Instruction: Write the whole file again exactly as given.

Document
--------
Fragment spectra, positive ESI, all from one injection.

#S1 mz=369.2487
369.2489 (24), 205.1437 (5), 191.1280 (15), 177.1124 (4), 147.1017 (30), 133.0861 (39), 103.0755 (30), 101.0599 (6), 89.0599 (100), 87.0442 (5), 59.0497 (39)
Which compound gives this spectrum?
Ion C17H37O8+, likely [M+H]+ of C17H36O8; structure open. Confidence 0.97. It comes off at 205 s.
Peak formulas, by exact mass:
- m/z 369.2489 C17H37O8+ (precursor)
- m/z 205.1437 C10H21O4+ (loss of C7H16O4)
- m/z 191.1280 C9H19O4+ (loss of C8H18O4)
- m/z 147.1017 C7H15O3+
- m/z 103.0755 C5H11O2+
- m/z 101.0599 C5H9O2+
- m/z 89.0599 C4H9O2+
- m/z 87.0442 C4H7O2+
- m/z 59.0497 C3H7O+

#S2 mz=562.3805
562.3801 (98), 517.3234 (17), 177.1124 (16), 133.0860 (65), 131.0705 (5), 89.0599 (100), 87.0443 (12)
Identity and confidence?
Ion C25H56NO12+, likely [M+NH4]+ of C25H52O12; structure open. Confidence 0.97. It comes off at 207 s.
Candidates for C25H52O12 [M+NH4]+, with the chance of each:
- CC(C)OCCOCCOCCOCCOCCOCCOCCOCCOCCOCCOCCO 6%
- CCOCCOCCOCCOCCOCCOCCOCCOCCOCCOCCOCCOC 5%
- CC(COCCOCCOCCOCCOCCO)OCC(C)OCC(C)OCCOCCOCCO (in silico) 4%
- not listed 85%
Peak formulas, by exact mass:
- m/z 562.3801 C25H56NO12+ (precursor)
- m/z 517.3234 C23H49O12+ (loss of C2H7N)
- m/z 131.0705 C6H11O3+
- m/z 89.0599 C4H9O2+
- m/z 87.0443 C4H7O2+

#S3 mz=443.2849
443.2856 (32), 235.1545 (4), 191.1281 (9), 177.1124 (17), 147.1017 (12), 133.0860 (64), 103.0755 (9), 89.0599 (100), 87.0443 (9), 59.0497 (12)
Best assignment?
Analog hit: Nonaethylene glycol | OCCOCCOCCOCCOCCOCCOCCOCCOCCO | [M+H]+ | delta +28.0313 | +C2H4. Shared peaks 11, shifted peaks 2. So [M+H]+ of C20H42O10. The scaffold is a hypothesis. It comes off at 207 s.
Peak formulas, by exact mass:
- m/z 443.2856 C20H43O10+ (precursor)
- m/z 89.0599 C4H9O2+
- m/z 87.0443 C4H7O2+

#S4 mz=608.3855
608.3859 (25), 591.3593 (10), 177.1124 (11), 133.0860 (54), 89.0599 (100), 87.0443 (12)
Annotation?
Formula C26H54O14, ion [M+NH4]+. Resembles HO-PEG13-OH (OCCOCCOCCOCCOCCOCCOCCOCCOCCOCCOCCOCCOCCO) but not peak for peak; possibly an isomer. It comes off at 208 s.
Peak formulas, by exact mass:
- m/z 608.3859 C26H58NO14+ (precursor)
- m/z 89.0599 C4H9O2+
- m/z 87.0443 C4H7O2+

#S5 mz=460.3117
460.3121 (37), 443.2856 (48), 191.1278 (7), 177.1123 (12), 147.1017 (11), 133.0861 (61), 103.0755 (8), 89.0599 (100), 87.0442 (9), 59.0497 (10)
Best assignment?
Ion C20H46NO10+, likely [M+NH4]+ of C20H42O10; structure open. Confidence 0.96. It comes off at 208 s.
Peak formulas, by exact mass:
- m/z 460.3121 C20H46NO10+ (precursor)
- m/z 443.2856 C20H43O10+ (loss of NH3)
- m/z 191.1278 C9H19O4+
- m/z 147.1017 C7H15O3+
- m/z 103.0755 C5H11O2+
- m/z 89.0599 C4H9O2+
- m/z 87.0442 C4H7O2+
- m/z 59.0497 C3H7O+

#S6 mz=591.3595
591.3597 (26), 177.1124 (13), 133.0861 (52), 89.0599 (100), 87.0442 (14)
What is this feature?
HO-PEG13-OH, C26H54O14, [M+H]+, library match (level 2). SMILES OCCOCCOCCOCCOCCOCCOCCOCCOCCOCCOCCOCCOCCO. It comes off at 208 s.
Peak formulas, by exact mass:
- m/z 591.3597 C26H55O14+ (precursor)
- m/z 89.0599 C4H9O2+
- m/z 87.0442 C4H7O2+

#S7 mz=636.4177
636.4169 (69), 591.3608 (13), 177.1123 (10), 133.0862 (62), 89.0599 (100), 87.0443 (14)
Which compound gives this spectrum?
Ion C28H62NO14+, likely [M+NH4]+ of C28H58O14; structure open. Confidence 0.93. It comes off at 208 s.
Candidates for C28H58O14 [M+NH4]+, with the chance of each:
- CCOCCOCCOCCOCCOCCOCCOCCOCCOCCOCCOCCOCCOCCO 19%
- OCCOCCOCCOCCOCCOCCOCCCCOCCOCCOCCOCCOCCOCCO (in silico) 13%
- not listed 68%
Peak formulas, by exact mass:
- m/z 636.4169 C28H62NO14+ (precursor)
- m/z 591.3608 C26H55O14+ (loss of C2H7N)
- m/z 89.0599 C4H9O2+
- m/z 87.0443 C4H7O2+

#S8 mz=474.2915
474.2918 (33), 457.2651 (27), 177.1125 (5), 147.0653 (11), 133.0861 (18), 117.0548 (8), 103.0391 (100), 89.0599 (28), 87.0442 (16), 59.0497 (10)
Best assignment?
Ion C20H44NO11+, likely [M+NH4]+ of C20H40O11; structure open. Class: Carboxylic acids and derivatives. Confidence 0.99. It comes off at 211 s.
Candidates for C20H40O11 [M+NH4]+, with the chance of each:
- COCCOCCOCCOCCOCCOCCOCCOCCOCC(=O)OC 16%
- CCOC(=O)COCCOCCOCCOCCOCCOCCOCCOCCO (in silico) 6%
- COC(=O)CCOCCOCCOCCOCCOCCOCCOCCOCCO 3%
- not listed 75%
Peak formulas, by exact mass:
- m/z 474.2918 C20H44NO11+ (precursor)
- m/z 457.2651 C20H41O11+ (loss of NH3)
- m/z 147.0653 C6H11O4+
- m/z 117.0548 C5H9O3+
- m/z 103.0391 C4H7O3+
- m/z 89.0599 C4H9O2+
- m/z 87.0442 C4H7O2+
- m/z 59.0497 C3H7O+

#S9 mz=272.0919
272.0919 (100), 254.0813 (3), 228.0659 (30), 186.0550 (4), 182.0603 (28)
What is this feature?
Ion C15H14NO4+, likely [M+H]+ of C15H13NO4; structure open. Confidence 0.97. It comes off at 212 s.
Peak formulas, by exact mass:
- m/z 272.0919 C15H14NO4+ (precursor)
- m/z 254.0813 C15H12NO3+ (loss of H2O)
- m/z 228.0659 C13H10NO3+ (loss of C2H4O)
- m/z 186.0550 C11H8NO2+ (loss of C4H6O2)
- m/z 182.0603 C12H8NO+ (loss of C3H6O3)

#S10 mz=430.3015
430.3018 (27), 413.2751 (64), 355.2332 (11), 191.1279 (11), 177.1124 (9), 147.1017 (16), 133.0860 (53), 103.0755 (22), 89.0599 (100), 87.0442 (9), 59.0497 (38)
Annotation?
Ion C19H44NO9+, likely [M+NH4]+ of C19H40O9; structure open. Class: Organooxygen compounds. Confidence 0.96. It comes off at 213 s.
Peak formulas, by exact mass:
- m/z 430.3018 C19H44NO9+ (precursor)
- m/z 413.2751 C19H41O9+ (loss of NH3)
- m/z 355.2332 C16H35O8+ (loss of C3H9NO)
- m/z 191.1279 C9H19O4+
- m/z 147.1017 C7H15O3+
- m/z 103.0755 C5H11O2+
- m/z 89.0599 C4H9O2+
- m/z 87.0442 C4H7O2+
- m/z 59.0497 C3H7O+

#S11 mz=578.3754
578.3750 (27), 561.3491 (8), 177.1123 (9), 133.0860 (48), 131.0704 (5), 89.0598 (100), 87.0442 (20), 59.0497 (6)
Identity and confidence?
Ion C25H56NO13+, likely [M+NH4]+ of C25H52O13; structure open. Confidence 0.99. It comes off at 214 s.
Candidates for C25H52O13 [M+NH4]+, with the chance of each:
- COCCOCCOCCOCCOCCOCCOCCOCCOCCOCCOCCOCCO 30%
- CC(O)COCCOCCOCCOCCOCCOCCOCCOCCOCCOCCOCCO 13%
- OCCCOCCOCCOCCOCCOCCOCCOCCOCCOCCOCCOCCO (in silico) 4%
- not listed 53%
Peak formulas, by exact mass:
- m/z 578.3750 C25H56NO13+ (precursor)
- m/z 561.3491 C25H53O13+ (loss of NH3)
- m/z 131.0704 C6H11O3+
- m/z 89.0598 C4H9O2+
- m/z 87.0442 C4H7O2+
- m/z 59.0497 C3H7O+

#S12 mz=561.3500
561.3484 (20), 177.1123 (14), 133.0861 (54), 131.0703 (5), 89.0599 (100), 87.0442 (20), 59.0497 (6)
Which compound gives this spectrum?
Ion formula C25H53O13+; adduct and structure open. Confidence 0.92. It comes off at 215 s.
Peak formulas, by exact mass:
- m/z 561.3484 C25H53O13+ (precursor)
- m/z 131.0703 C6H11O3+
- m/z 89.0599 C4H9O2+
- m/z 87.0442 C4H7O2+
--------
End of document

Fragment spectra, positive ESI, all from one injection.

#S1 mz=369.2487
369.2489 (24), 205.1437 (5), 191.1280 (15), 177.1124 (4), 147.1017 (30), 133.0861 (39), 103.0755 (30), 101.0599 (6), 89.0599 (100), 87.0442 (5), 59.0497 (39)
Which compound gives this spectrum?
Ion C17H37O8+, likely [M+H]+ of C17H36O8; structure open. Confidence 0.97. It comes off at 205 s.
Peak formulas, by exact mass:
- m/z 369.2489 C17H37O8+ (precursor)
- m/z 205.1437 C10H21O4+ (loss of C7H16O4)
- m/z 191.1280 C9H19O4+ (loss of C8H18O4)
- m/z 147.1017 C7H15O3+
- m/z 103.0755 C5H11O2+
- m/z 101.0599 C5H9O2+
- m/z 89.0599 C4H9O2+
- m/z 87.0442 C4H7O2+
- m/z 59.0497 C3H7O+

#S2 mz=562.3805
562.3801 (98), 517.3234 (17), 177.1124 (16), 133.0860 (65), 131.0705 (5), 89.0599 (100), 87.0443 (12)
Identity and confidence?
Ion C25H56NO12+, likely [M+NH4]+ of C25H52O12; structure open. Confidence 0.97. It comes off at 207 s.
Candidates for C25H52O12 [M+NH4]+, with the chance of each:
- CC(C)OCCOCCOCCOCCOCCOCCOCCOCCOCCOCCOCCO 6%
- CCOCCOCCOCCOCCOCCOCCOCCOCCOCCOCCOCCOC 5%
- CC(COCCOCCOCCOCCOCCO)OCC(C)OCC(C)OCCOCCOCCO (in silico) 4%
- not listed 85%
Peak formulas, by exact mass:
- m/z 562.3801 C25H56NO12+ (precursor)
- m/z 517.3234 C23H49O12+ (loss of C2H7N)
- m/z 131.0705 C6H11O3+
- m/z 89.0599 C4H9O2+
- m/z 87.0443 C4H7O2+

#S3 mz=443.2849
443.2856 (32), 235.1545 (4), 191.1281 (9), 177.1124 (17), 147.1017 (12), 133.0860 (64), 103.0755 (9), 89.0599 (100), 87.0443 (9), 59.0497 (12)
Best assignment?
Analog hit: Nonaethylene glycol | OCCOCCOCCOCCOCCOCCOCCOCCOCCO | [M+H]+ | delta +28.0313 | +C2H4. Shared peaks 11, shifted peaks 2. So [M+H]+ of C20H42O10. The scaffold is a hypothesis. It comes off at 207 s.
Peak formulas, by exact mass:
- m/z 443.2856 C20H43O10+ (precursor)
- m/z 89.0599 C4H9O2+
- m/z 87.0443 C4H7O2+

#S4 mz=608.3855
608.3859 (25), 591.3593 (10), 177.1124 (11), 133.0860 (54), 89.0599 (100), 87.0443 (12)
Annotation?
Formula C26H54O14, ion [M+NH4]+. Resembles HO-PEG13-OH (OCCOCCOCCOCCOCCOCCOCCOCCOCCOCCOCCOCCOCCO) but not peak for peak; possibly an isomer. It comes off at 208 s.
Peak formulas, by exact mass:
- m/z 608.3859 C26H58NO14+ (precursor)
- m/z 89.0599 C4H9O2+
- m/z 87.0443 C4H7O2+

#S5 mz=460.3117
460.3121 (37), 443.2856 (48), 191.1278 (7), 177.1123 (12), 147.1017 (11), 133.0861 (61), 103.0755 (8), 89.0599 (100), 87.0442 (9), 59.0497 (10)
Best assignment?
Ion C20H46NO10+, likely [M+NH4]+ of C20H42O10; structure open. Confidence 0.96. It comes off at 208 s.
Peak formulas, by exact mass:
- m/z 460.3121 C20H46NO10+ (precursor)
- m/z 443.2856 C20H43O10+ (loss of NH3)
- m/z 191.1278 C9H19O4+
- m/z 147.1017 C7H15O3+
- m/z 103.0755 C5H11O2+
- m/z 89.0599 C4H9O2+
- m/z 87.0442 C4H7O2+
- m/z 59.0497 C3H7O+

#S6 mz=591.3595
591.3597 (26), 177.1124 (13), 133.0861 (52), 89.0599 (100), 87.0442 (14)
What is this feature?
HO-PEG13-OH, C26H54O14, [M+H]+, library match (level 2). SMILES OCCOCCOCCOCCOCCOCCOCCOCCOCCOCCOCCOCCOCCO. It comes off at 208 s.
Peak formulas, by exact mass:
- m/z 591.3597 C26H55O14+ (precursor)
- m/z 89.0599 C4H9O2+
- m/z 87.0442 C4H7O2+

#S7 mz=636.4177
636.4169 (69), 591.3608 (13), 177.1123 (10), 133.0862 (62), 89.0599 (100), 87.0443 (14)
Which compound gives this spectrum?
Ion C28H62NO14+, likely [M+NH4]+ of C28H58O14; structure open. Confidence 0.93. It comes off at 208 s.
Candidates for C28H58O14 [M+NH4]+, with the chance of each:
- CCOCCOCCOCCOCCOCCOCCOCCOCCOCCOCCOCCOCCOCCO 19%
- OCCOCCOCCOCCOCCOCCOCCCCOCCOCCOCCOCCOCCOCCO (in silico) 13%
- not listed 68%
Peak formulas, by exact mass:
- m/z 636.4169 C28H62NO14+ (precursor)
- m/z 591.3608 C26H55O14+ (loss of C2H7N)
- m/z 89.0599 C4H9O2+
- m/z 87.0443 C4H7O2+

#S8 mz=474.2915
474.2918 (33), 457.2651 (27), 177.1125 (5), 147.0653 (11), 133.0861 (18), 117.0548 (8), 103.0391 (100), 89.0599 (28), 87.0442 (16), 59.0497 (10)
Best assignment?
Ion C20H44NO11+, likely [M+NH4]+ of C20H40O11; structure open. Class: Carboxylic acids and derivatives. Confidence 0.99. It comes off at 211 s.
Candidates for C20H40O11 [M+NH4]+, with the chance of each:
- COCCOCCOCCOCCOCCOCCOCCOCCOCC(=O)OC 16%
- CCOC(=O)COCCOCCOCCOCCOCCOCCOCCOCCO (in silico) 6%
- COC(=O)CCOCCOCCOCCOCCOCCOCCOCCOCCO 3%
- not listed 75%
Peak formulas, by exact mass:
- m/z 474.2918 C20H44NO11+ (precursor)
- m/z 457.2651 C20H41O11+ (loss of NH3)
- m/z 147.0653 C6H11O4+
- m/z 117.0548 C5H9O3+
- m/z 103.0391 C4H7O3+
- m/z 89.0599 C4H9O2+
- m/z 87.0442 C4H7O2+
- m/z 59.0497 C3H7O+

#S9 mz=272.0919
272.0919 (100), 254.0813 (3), 228.0659 (30), 186.0550 (4), 182.0603 (28)
What is this feature?
Ion C15H14NO4+, likely [M+H]+ of C15H13NO4; structure open. Confidence 0.97. It comes off at 212 s.
Peak formulas, by exact mass:
- m/z 272.0919 C15H14NO4+ (precursor)
- m/z 254.0813 C15H12NO3+ (loss of H2O)
- m/z 228.0659 C13H10NO3+ (loss of C2H4O)
- m/z 186.0550 C11H8NO2+ (loss of C4H6O2)
- m/z 182.0603 C12H8NO+ (loss of C3H6O3)

#S10 mz=430.3015
430.3018 (27), 413.2751 (64), 355.2332 (11), 191.1279 (11), 177.1124 (9), 147.1017 (16), 133.0860 (53), 103.0755 (22), 89.0599 (100), 87.0442 (9), 59.0497 (38)
Annotation?
Ion C19H44NO9+, likely [M+NH4]+ of C19H40O9; structure open. Class: Organooxygen compounds. Confidence 0.96. It comes off at 213 s.
Peak formulas, by exact mass:
- m/z 430.3018 C19H44NO9+ (precursor)
- m/z 413.2751 C19H41O9+ (loss of NH3)
- m/z 355.2332 C16H35O8+ (loss of C3H9NO)
- m/z 191.1279 C9H19O4+
- m/z 147.1017 C7H15O3+
- m/z 103.0755 C5H11O2+
- m/z 89.0599 C4H9O2+
- m/z 87.0442 C4H7O2+
- m/z 59.0497 C3H7O+

#S11 mz=578.3754
578.3750 (27), 561.3491 (8), 177.1123 (9), 133.0860 (48), 131.0704 (5), 89.0598 (100), 87.0442 (20), 59.0497 (6)
Identity and confidence?
Ion C25H56NO13+, likely [M+NH4]+ of C25H52O13; structure open. Confidence 0.99. It comes off at 214 s.
Candidates for C25H52O13 [M+NH4]+, with the chance of each:
- COCCOCCOCCOCCOCCOCCOCCOCCOCCOCCOCCOCCO 30%
- CC(O)COCCOCCOCCOCCOCCOCCOCCOCCOCCOCCOCCO 13%
- OCCCOCCOCCOCCOCCOCCOCCOCCOCCOCCOCCOCCO (in silico) 4%
- not listed 53%
Peak formulas, by exact mass:
- m/z 578.3750 C25H56NO13+ (precursor)
- m/z 561.3491 C25H53O13+ (loss of NH3)
- m/z 131.0704 C6H11O3+
- m/z 89.0598 C4H9O2+
- m/z 87.0442 C4H7O2+
- m/z 59.0497 C3H7O+

#S12 mz=561.3500
561.3484 (20), 177.1123 (14), 133.0861 (54), 131.0703 (5), 89.0599 (100), 87.0442 (20), 59.0497 (6)
Which compound gives this spectrum?
Ion formula C25H53O13+; adduct and structure open. Confidence 0.92. It comes off at 215 s.
Peak formulas, by exact mass:
- m/z 561.3484 C25H53O13+ (precursor)
- m/z 131.0703 C6H11O3+
- m/z 89.0599 C4H9O2+
- m/z 87.0442 C4H7O2+